“I hate when they are sad like this. This one’s had a hard time.”

They aren’t supposed to show emotion, but Borage puts a hand on her colleague’s boney shoulder and gives it a light squeeze. It’s hard to not feel for these recruits, these lost souls who Lady Devlynd will use to fuel her power. It’s a better life working for her, yes, but it’s not great. It’s not free.

“What do you want with me?”

The boy’s voice sounds deflated and his eyes are red and puffy. Rain pours in sheets upon him and Borage presses closer until her shield covers him as well. He wipes at his eyes with his wet sleeves.

“We’ve come to take you away from here. Where we come from we need people like you—artists. We need your vision, your artistic skills, and your colors.”

Tulsi sniffs loudly and hiccups. She hands the boy the slightly used handkerchief and he takes it. In a soft low voice, she adds, “We need your pain too.”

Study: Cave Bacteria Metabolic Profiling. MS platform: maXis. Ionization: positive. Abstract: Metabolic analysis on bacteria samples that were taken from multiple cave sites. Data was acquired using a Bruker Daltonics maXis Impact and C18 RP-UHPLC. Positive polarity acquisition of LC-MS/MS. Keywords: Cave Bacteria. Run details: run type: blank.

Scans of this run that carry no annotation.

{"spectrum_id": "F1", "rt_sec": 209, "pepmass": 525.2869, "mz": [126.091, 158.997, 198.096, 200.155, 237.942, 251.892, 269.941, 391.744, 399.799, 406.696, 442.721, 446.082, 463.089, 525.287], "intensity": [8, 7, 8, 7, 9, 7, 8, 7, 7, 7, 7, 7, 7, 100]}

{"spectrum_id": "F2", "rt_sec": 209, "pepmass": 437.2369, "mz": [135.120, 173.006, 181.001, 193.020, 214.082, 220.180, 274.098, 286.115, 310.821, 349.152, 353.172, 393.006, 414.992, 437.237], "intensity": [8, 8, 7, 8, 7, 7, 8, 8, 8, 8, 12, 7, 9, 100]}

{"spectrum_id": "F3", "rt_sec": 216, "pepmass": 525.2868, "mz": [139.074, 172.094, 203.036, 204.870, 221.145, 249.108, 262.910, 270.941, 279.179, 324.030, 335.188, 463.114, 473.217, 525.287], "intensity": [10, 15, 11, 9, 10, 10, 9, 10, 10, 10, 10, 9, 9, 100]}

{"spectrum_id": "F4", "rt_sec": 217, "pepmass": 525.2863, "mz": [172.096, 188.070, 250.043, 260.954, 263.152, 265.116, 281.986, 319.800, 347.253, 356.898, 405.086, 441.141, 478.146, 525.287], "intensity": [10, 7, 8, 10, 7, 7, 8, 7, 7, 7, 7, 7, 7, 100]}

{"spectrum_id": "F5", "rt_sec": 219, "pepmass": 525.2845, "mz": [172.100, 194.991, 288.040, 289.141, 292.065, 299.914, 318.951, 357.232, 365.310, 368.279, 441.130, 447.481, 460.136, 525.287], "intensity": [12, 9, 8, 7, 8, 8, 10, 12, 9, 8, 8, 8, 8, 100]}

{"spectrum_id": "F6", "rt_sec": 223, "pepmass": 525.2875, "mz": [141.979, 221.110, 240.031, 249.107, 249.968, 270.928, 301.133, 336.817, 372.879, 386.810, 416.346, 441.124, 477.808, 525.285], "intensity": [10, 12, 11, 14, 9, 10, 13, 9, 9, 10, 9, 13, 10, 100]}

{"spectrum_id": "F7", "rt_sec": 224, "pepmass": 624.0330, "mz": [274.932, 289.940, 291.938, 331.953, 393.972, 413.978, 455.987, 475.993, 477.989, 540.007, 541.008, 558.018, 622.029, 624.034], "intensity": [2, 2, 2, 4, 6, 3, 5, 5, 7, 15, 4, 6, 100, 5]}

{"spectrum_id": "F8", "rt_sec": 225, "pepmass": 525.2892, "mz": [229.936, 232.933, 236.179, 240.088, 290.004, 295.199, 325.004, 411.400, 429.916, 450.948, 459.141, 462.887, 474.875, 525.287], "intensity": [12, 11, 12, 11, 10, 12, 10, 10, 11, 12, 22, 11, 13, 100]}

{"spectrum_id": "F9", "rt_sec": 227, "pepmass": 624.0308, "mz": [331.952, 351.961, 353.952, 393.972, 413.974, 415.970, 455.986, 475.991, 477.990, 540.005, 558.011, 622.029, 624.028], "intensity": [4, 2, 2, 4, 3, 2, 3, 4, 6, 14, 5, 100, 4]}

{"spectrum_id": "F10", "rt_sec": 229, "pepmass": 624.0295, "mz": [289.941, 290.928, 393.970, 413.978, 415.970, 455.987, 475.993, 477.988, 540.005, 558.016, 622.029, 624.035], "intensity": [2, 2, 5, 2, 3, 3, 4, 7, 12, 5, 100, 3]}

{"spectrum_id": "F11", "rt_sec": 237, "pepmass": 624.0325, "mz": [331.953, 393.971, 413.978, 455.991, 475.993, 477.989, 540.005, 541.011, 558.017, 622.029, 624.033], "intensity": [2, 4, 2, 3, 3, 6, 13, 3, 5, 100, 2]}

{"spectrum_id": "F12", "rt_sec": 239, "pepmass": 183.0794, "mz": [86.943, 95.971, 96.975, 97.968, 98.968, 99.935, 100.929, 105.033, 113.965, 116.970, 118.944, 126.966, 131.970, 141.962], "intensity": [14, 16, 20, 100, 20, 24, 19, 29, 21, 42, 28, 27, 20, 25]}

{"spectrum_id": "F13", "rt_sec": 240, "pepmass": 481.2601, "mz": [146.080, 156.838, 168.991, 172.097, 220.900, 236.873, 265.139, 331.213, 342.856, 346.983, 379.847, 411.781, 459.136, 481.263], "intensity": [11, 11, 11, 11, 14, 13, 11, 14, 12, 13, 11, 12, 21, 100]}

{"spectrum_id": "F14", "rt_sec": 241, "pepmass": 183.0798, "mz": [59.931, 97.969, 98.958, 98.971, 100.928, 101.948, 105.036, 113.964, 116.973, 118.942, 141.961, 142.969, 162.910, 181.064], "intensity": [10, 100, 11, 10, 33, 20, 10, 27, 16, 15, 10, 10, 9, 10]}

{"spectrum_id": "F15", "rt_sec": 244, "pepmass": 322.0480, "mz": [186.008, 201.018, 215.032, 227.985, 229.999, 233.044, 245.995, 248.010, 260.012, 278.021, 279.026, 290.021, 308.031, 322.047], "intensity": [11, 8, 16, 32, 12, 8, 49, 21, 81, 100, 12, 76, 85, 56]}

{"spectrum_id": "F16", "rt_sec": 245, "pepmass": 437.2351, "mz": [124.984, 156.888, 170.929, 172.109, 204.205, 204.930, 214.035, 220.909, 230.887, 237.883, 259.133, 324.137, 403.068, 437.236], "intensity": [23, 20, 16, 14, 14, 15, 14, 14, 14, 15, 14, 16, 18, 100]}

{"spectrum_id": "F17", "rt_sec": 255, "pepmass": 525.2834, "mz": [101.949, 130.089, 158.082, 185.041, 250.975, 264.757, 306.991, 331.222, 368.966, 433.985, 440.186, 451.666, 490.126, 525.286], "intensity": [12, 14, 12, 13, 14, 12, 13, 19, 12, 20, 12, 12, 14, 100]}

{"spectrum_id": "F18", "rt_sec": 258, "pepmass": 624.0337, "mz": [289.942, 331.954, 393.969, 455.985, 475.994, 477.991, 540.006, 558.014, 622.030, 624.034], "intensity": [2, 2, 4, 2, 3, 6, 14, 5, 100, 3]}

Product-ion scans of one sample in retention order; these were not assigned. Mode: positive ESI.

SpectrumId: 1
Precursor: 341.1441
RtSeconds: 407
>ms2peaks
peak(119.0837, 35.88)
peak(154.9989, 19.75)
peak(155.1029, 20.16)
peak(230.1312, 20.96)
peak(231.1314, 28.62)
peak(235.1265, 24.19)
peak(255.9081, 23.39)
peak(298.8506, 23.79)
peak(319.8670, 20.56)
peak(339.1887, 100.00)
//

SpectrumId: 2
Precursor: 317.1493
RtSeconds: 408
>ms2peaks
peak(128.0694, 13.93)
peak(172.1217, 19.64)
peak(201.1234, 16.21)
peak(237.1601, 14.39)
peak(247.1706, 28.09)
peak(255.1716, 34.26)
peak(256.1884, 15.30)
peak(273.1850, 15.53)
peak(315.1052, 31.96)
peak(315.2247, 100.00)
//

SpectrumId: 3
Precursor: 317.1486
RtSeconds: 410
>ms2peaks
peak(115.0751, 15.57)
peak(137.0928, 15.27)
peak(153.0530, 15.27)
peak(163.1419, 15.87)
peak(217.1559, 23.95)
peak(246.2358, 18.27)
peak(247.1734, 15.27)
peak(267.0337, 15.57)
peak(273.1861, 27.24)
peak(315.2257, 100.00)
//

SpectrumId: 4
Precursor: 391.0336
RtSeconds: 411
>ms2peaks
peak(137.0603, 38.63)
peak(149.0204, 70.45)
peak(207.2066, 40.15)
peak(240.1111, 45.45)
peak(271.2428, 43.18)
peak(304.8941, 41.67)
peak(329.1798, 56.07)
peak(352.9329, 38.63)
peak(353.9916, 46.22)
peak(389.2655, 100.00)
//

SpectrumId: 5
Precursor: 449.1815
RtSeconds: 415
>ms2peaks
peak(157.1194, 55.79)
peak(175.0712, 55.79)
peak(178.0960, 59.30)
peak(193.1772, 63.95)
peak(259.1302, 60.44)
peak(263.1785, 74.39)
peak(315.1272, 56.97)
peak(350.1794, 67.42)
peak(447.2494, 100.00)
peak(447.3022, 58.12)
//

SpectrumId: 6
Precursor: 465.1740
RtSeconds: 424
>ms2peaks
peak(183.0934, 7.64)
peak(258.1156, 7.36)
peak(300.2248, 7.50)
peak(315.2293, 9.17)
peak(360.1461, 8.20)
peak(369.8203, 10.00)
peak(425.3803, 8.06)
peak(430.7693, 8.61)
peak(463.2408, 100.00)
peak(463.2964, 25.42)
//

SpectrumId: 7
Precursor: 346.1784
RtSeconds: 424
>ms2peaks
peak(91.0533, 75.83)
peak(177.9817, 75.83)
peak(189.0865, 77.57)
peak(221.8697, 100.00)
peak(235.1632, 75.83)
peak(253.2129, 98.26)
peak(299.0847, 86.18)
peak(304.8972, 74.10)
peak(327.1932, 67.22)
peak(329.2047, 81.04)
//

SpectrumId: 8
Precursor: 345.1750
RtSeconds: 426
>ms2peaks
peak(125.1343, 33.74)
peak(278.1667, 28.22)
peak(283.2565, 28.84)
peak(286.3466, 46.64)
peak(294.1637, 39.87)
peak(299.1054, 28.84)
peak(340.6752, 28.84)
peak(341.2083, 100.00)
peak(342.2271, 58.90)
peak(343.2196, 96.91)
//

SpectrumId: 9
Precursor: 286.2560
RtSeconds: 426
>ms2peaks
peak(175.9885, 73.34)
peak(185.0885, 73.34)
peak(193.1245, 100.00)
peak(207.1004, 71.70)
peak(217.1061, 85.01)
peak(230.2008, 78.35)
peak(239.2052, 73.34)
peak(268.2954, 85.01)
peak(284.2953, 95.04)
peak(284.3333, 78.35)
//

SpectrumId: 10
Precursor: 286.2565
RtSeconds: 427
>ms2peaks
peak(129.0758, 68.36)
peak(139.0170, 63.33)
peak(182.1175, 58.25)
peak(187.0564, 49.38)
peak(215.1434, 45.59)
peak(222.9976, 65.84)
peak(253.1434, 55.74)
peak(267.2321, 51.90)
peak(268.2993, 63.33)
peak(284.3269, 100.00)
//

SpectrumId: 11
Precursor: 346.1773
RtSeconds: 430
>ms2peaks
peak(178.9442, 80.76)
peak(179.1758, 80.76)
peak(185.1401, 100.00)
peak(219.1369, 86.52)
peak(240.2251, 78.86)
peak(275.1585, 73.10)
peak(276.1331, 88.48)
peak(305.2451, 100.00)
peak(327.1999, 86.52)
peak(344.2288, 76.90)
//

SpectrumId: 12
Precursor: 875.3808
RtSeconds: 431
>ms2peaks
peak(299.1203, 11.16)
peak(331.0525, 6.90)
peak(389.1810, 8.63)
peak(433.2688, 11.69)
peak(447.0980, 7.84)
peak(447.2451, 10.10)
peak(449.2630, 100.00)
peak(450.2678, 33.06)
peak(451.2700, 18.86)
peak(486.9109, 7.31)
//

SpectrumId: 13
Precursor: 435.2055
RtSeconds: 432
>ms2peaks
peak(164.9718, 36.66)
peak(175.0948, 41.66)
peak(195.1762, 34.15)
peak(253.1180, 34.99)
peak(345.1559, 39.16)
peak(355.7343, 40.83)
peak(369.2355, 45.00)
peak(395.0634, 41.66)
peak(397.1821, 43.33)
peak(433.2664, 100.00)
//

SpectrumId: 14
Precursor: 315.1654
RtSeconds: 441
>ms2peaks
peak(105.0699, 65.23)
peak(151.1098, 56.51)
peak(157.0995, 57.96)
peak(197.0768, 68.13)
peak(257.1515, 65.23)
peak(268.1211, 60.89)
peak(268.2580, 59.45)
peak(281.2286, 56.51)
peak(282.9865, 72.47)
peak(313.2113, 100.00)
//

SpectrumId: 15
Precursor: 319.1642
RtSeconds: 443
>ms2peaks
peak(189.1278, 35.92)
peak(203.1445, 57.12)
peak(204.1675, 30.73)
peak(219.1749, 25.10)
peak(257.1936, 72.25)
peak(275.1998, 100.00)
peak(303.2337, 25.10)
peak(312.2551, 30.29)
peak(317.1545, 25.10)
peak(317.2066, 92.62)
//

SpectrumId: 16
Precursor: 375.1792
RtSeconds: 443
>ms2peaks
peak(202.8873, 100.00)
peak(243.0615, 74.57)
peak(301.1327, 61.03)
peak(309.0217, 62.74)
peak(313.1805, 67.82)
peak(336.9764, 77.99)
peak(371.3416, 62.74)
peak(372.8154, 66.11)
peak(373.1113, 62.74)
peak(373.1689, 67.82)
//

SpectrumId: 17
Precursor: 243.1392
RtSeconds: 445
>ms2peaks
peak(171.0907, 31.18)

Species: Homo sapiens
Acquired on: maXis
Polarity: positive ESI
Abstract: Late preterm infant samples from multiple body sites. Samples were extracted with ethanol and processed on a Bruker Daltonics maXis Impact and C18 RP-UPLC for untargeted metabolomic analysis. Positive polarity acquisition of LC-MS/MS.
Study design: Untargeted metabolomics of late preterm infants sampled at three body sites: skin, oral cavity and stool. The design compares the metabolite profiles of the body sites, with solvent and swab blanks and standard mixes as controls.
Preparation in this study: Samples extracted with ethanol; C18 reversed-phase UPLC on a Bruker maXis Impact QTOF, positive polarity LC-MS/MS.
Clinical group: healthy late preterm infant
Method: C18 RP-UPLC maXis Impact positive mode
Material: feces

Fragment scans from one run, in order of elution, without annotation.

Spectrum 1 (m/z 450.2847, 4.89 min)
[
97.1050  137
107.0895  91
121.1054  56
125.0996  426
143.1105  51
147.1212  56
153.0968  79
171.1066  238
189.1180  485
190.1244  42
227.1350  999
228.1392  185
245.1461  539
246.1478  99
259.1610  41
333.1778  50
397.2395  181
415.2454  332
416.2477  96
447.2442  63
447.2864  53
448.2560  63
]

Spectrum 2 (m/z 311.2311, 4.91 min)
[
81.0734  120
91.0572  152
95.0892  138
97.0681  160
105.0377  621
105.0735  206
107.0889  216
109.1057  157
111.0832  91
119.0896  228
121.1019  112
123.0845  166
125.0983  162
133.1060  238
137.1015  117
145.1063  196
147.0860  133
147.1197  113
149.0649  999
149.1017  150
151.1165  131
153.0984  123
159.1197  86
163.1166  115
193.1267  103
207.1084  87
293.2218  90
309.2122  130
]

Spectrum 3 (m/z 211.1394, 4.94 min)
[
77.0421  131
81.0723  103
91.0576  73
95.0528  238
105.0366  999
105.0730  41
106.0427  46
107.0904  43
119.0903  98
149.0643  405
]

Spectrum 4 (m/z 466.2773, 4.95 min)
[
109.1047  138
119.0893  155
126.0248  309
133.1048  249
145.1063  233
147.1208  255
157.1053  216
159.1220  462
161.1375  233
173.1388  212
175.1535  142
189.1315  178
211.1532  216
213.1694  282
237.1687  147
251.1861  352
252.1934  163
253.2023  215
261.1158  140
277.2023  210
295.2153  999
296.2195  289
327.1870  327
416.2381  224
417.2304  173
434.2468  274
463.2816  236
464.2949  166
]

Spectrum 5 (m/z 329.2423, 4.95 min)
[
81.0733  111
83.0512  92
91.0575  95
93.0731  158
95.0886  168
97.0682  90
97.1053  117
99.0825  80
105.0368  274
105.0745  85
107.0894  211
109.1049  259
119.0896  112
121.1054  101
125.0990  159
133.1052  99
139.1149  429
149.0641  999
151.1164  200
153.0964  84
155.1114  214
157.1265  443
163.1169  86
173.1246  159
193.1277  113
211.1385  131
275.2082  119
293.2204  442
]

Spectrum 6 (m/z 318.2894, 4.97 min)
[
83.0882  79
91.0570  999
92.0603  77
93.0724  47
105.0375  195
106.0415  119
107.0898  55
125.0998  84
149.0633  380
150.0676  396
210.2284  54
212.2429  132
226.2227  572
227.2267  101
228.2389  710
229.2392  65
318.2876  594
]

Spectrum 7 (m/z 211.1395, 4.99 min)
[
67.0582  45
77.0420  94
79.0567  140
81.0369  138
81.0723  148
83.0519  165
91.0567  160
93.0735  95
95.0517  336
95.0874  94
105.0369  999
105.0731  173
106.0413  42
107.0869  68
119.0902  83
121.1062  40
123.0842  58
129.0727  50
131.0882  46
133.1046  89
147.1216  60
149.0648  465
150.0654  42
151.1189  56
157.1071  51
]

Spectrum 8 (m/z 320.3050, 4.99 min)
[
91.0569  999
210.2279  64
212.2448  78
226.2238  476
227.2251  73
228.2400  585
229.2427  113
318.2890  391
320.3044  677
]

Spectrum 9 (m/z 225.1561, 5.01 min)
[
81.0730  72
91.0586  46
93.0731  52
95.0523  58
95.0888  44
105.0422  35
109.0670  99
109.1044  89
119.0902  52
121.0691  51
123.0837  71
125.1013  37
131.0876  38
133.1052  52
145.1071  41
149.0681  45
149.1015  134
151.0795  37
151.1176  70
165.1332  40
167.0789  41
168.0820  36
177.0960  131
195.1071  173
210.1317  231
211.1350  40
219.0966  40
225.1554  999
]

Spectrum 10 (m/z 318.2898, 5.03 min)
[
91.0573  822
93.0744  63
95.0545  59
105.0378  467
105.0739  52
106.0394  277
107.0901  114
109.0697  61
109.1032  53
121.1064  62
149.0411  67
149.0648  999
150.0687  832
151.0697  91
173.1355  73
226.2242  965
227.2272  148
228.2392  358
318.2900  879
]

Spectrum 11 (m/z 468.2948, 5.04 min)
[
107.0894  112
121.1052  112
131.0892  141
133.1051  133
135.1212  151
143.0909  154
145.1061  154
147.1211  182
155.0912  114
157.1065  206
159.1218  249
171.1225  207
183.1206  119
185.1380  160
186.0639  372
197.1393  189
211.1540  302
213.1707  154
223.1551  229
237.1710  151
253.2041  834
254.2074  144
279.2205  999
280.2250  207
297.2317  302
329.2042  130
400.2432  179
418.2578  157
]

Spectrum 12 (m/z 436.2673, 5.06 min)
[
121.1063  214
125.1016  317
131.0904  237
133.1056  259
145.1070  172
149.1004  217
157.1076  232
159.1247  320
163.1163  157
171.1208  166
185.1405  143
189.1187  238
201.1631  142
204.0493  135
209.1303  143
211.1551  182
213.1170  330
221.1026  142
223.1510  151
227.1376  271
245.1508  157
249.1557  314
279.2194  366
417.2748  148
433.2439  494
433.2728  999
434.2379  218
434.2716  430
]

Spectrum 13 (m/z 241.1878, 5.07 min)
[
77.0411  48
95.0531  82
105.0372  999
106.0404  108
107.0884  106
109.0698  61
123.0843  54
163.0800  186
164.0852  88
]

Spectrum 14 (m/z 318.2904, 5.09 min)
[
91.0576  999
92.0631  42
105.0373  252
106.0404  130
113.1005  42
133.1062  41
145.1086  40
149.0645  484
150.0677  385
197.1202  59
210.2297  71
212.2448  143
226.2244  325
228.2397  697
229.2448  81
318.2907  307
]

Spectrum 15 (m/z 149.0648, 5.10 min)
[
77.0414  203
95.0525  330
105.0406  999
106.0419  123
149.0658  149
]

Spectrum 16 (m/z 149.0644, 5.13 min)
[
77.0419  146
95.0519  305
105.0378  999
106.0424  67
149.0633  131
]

They aren’t supposed to say this part, but it doesn’t matter because the boy doesn’t seem to understand what’s going on. She can tell he’s going to come with them by the way he’s moved a bit closer. She wishes they had other options, but they do not.

If they don’t deliver the boy to Lady Devlynd they will be cast back out into the blackness. It’s their last chance to prove themselves useful and neither she nor Tulsi wants to return to living without colors or feelings. She pinches her arm as hard as she can to avoid drowning in the memory of the blackness. She can’t go back.

Lobbing a wad of spit onto the ground, she touches her leather pouch and attempts to push away the swelling of emotions infecting her from being this close to the boy. They aren’t supposed to let the recruits’ emotions penetrate and soak through them, but tendrils of his pain snake through her layers like tiny spikes. Shit.

Although it’s not allowed and it’s a very bad idea, she can’t help herself. He’s so sad. She has to help just a little. A tiny bit can’t hurt.

Opening the leather pouch she pulls out a bone of a small absorbent animal from her original home—a water creature like her. She spits on the t-shaped white porous surface and spins it through her fingers three times before touching it to the forehead of the crying boy. Tulsi gasps.